As are the splendours wherewith it is mated.

Hence, inasmuch as on the act of the conceptive
The affection followeth, of love the sweetness
Therein diversely fervid is or tepid.

The height behold now and the amplitude
Or the eternal power, since it hath made
Itself so many mirrors, where ’tis broken

One in itself remaining as before.

— Excerpt from Dante’s The Divine Comedy, from Paradise, Canto XXIX, VV, 126-45.

The Inferno

Filed Under (Safety) by Estee on 04-03-2011

I haven’t written because I’m having nightmares. Last Sunday, the house I built with Adam’s dad (it took us from start to finish maybe three years and a bit) went ablaze. It’s completely ruined. The outer structure looks fine but the inferno shot flames twelve feet out of the garage. The entire inside is charred and burned.

I was the first to get the call. My neighbour/friend called me in trying to reach my ex, “Es, there’s twelve foot flames coming out of your garage!” she panicked in her othewise cheerful South African accent. I told her to hold on as I frantically tried to contact Adam’s dad who was in the air enroute home. I fumbled with my cell phone calling every number I could think of, and the people who might know where he was — my voice was urgent. Adam quieted as he could see something was wrong.

“You should see it, man! There are firetrucks and police cars everywhere. There’s so much smoke you cannot even see down the street,” said my friend when I called her back. She sounded out of breath and I noticed that my hands began to shake. I learned in the meantime that Adam’s dad would land with devastating messages on his Blackberry.

I could not go to the house right away. I knew it was being looked after. I could not go to the house where I moved my toddler-Adam into, now completely ruined. I went later after I gathered my thoughts and courage.

All I can think of since that time are the what-ifs — that stuff people tell you NOT to think about because thank God no one was in the house and everyone is safe, bit. It’s just a thing, some say. It can be replaced. While all of that is absolutely true, I do know that this new house Adam and I moved into rebuilt me. I know intimately, the value of space — how we shape it and it shapes us. I put every bit of my energy and spirit here to start our new lives…and it’s lovely, I have to admit. Adam feels at home here and we two cheerfully snuggle lots on our comfy couch.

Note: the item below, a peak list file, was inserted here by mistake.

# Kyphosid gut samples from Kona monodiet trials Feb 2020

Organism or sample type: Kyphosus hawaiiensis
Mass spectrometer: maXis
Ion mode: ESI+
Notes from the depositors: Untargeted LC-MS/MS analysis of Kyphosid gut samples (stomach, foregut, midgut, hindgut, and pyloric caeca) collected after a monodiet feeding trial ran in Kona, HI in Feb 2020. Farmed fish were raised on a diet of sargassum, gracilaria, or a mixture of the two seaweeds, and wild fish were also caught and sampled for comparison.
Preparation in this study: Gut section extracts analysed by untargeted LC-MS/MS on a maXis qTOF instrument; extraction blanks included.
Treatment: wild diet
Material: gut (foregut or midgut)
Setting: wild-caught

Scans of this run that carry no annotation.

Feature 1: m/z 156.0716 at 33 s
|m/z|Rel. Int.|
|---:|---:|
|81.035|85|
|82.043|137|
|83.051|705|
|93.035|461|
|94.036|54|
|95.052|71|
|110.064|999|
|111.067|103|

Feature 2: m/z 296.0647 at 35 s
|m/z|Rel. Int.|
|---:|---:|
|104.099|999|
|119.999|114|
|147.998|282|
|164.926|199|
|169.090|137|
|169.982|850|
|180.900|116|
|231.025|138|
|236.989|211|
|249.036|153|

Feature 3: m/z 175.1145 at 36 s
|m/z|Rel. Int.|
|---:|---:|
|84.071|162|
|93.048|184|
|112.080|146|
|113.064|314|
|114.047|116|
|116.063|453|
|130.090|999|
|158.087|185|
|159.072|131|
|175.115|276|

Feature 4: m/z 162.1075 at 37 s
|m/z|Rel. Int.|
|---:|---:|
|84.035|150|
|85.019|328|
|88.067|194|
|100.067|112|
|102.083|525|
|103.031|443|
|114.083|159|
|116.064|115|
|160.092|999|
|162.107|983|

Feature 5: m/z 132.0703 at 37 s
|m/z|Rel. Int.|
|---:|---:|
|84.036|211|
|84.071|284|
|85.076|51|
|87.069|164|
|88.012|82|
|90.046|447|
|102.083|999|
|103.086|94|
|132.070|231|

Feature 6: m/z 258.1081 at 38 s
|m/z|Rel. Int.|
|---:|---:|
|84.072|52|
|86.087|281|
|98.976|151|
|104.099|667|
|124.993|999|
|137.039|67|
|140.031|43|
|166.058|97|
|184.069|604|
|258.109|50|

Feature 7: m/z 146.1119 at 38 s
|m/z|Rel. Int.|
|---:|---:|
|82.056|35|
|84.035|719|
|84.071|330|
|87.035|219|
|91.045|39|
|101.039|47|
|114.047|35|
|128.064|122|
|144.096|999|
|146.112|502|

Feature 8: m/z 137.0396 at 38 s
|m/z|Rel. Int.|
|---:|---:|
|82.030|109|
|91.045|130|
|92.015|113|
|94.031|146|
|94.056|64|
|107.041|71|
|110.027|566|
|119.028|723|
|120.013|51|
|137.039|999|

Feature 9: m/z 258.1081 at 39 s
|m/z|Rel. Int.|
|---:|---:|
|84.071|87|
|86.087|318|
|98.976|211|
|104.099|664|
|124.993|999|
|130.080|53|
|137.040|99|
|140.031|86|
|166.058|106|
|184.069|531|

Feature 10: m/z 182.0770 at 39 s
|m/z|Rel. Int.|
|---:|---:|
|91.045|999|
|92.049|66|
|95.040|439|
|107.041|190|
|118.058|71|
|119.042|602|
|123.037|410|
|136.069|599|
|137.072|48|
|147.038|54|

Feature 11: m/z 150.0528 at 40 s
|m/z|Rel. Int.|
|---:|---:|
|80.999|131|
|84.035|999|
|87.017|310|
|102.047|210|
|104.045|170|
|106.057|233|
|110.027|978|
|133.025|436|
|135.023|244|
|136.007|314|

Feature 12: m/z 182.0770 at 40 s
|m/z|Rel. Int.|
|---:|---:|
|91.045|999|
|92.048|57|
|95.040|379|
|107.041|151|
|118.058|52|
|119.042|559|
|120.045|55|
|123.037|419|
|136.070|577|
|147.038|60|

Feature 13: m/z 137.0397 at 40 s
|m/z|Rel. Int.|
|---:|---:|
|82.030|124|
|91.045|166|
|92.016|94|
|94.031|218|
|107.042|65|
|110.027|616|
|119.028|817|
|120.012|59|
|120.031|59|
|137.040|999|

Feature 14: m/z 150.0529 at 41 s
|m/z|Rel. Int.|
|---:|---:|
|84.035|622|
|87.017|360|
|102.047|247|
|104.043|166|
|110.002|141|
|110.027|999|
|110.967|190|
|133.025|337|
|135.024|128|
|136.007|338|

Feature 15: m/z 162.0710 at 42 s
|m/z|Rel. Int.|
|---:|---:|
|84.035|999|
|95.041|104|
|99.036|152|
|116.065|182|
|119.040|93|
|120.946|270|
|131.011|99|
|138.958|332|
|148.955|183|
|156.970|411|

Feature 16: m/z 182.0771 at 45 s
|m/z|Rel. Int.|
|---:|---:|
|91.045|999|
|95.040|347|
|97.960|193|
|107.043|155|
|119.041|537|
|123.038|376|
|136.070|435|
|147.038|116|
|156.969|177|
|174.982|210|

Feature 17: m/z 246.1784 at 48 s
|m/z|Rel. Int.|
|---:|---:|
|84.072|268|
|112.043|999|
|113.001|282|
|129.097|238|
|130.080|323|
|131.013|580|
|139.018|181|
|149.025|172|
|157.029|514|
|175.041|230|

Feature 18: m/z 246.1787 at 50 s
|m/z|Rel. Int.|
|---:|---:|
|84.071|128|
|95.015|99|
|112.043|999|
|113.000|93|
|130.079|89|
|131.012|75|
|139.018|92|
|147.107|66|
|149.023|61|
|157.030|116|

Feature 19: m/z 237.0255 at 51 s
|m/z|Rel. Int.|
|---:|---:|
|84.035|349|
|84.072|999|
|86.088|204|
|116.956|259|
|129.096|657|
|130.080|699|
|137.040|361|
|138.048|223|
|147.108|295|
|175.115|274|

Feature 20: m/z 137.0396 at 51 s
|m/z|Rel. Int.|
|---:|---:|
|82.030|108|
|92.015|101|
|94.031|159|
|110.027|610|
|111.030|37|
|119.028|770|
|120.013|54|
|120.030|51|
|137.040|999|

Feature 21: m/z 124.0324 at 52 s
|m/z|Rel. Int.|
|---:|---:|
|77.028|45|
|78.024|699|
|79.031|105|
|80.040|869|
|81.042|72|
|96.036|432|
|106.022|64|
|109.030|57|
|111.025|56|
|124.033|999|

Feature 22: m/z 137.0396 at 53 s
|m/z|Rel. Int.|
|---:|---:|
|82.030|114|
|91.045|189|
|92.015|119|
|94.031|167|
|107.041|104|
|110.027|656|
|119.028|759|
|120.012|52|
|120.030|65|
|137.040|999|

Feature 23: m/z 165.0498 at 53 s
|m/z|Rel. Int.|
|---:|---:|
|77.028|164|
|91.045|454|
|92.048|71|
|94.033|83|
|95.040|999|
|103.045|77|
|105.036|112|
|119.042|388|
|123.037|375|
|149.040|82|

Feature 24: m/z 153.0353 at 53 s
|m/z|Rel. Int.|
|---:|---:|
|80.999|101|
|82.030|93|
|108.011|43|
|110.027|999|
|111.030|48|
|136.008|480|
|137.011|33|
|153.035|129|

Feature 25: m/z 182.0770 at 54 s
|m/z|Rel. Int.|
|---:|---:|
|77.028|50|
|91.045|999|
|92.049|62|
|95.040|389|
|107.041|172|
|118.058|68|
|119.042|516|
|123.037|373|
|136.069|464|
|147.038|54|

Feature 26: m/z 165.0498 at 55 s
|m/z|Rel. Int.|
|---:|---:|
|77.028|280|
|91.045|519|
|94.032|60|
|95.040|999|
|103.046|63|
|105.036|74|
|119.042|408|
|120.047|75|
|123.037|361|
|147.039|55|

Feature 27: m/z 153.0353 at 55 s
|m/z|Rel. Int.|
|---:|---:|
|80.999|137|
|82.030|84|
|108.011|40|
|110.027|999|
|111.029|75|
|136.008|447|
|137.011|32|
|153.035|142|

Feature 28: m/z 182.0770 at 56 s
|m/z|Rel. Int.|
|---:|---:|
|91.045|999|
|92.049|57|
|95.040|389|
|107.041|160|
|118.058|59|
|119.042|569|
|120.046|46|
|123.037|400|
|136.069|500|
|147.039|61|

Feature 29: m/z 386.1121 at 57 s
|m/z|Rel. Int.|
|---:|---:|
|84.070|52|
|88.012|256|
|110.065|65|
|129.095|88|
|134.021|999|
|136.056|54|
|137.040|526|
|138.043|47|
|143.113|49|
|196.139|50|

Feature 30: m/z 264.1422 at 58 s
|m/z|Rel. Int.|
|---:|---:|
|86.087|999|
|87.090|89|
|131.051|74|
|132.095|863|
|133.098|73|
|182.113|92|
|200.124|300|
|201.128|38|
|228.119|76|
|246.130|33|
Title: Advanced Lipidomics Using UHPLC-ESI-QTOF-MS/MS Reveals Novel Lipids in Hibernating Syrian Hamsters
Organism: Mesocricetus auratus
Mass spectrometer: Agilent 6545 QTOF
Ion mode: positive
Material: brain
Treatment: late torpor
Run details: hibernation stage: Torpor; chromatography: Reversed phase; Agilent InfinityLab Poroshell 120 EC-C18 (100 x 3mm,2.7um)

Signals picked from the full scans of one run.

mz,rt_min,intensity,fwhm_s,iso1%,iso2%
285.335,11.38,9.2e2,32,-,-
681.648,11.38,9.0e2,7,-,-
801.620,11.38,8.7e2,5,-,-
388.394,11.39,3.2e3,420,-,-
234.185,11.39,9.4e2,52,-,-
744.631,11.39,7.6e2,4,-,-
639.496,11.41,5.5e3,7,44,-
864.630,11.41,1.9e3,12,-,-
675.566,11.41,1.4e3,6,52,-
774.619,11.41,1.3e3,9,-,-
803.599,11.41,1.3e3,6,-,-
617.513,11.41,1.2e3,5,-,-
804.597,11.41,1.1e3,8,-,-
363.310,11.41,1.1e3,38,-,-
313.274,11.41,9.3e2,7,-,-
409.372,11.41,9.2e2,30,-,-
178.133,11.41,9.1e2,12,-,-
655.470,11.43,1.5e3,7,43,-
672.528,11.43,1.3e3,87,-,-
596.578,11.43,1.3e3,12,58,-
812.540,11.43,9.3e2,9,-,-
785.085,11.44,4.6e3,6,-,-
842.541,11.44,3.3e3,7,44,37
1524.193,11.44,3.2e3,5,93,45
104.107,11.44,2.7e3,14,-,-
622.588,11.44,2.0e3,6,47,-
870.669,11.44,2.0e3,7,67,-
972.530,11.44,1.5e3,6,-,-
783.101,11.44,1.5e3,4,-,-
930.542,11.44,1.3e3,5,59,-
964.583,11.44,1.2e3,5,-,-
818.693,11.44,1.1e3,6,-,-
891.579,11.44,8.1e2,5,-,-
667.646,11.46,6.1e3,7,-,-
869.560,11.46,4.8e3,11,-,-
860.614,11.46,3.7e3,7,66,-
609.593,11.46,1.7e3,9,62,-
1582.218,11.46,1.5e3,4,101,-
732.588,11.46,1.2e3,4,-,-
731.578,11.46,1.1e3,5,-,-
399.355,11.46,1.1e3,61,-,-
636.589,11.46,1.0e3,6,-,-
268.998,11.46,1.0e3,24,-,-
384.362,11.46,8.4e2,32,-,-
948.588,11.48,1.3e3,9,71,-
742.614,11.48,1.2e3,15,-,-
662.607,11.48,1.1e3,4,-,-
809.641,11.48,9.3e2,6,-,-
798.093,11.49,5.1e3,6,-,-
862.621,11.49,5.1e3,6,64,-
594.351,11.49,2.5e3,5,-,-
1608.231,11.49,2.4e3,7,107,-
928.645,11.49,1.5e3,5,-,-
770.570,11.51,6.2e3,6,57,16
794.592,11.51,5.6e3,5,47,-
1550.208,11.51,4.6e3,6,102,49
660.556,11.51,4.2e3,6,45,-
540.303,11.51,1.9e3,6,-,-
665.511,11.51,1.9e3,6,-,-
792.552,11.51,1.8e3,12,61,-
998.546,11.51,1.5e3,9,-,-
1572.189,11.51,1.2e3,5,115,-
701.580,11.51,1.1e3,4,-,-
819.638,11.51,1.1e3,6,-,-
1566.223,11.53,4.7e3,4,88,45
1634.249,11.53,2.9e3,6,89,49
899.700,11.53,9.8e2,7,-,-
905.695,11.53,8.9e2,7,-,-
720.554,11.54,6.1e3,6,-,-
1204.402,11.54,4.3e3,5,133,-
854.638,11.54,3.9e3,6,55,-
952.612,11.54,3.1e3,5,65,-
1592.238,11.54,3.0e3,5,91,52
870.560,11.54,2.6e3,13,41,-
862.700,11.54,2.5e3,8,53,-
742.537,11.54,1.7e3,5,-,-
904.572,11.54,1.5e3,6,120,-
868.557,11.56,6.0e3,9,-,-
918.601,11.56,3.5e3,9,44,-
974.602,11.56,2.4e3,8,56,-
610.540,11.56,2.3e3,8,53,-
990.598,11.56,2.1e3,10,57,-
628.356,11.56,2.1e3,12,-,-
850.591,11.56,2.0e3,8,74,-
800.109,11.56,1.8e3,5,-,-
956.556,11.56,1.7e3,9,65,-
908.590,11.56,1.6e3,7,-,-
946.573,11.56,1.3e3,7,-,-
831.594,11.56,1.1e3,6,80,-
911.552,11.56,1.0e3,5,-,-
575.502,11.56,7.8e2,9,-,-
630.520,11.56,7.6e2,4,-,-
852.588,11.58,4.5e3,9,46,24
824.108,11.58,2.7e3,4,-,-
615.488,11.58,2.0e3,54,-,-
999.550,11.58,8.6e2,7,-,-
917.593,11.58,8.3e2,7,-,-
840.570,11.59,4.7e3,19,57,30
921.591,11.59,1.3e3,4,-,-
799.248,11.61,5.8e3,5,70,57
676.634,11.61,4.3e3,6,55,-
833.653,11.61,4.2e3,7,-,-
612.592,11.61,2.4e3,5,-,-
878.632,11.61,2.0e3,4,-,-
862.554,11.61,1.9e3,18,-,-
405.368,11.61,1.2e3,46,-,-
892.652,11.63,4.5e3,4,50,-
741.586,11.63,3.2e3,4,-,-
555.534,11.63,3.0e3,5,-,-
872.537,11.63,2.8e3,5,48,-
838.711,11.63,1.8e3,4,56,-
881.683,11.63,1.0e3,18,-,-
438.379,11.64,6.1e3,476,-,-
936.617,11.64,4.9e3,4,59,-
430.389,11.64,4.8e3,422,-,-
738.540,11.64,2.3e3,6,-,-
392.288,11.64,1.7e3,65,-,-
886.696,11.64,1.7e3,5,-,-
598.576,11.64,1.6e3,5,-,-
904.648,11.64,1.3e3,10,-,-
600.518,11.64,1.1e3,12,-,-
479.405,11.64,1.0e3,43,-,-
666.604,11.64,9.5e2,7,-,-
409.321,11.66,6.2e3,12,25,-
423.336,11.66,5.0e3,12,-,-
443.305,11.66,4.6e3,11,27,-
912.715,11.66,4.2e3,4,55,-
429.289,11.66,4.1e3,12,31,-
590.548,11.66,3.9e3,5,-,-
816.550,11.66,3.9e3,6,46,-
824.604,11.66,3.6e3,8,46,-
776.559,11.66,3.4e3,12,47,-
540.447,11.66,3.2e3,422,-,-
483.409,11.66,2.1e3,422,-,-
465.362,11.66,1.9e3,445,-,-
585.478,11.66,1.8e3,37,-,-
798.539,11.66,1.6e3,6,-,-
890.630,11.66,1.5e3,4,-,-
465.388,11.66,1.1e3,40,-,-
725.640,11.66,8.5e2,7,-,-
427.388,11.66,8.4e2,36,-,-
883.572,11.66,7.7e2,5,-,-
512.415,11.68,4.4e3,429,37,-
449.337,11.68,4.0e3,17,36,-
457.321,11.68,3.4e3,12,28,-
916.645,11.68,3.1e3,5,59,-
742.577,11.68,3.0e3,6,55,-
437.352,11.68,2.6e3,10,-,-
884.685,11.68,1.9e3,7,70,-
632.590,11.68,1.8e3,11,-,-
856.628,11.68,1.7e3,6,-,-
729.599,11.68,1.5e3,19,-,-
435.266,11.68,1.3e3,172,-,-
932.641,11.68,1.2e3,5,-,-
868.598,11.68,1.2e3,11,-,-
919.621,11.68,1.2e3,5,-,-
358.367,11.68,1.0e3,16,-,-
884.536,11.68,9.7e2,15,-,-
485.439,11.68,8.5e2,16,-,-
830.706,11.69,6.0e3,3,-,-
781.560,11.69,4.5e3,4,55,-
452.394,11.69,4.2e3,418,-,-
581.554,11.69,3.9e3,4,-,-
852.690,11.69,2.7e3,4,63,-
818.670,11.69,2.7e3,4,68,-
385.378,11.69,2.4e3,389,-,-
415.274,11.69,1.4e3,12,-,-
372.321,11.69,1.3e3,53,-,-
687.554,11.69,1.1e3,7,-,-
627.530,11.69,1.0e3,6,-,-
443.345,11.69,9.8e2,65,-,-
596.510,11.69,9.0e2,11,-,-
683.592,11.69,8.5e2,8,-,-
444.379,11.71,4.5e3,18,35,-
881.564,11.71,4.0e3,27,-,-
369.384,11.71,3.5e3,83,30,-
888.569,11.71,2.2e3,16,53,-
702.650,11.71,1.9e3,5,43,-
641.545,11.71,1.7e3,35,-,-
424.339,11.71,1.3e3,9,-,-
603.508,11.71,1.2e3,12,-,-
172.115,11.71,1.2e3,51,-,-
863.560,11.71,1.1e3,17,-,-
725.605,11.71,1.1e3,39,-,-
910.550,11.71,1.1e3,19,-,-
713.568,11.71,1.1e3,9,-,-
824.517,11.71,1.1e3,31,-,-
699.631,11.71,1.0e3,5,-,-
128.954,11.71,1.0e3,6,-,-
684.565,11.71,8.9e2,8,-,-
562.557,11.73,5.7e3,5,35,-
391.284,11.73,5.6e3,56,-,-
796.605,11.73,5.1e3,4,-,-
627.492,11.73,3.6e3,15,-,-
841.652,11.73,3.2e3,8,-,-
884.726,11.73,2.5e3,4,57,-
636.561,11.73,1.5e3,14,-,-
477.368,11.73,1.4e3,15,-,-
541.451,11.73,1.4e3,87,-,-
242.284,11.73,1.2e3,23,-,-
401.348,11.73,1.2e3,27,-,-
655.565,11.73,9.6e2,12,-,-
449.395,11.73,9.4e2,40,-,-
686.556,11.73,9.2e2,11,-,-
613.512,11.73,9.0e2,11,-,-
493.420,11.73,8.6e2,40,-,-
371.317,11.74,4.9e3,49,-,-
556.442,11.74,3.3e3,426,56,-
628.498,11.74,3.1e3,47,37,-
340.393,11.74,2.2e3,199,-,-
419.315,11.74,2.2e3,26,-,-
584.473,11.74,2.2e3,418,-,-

Adam felt at home there, too. Adam’s dad and I have managed to keep his routines and environments as consistent as possible. So, we decided not to tell Adam about the fire or take him near the house. It’s not necessary to expose him to such tragedy when environments are so important to him and when he might fret over a disaster over and over like a bad commercial jingle we can’t get out of our heads. Thankfully, he is used to his dad’s parent’s house where they can stay when they are together. In the meantime, as his dad figures out what comes next, we can prepare Adam for his next move.

That’s the practical side of me. There’s that scared sick side, the what if side that is giving me nightmares, and yes, a grateful side that we are content in our new home, and that everyone is safe. It was a a disaster indeed, but a tragedy averted. It has opened my eyes — yet again — to the fragility of everything.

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About Me


ESTÉE KLAR

I’m a PhD candidate at York University, Critical Disability Studies, with a multi-disciplinary background in the arts as a curator and writer. I am the Founder of The Autism Acceptance Project (www.taaproject.com), and an enamoured mother of my only son who lives with the autism label. I like to write about our journey, critical issues regarding autism in the area of human rights, law, and social justice, as well as reflexive practices in (auto)ethnographic writing about autism.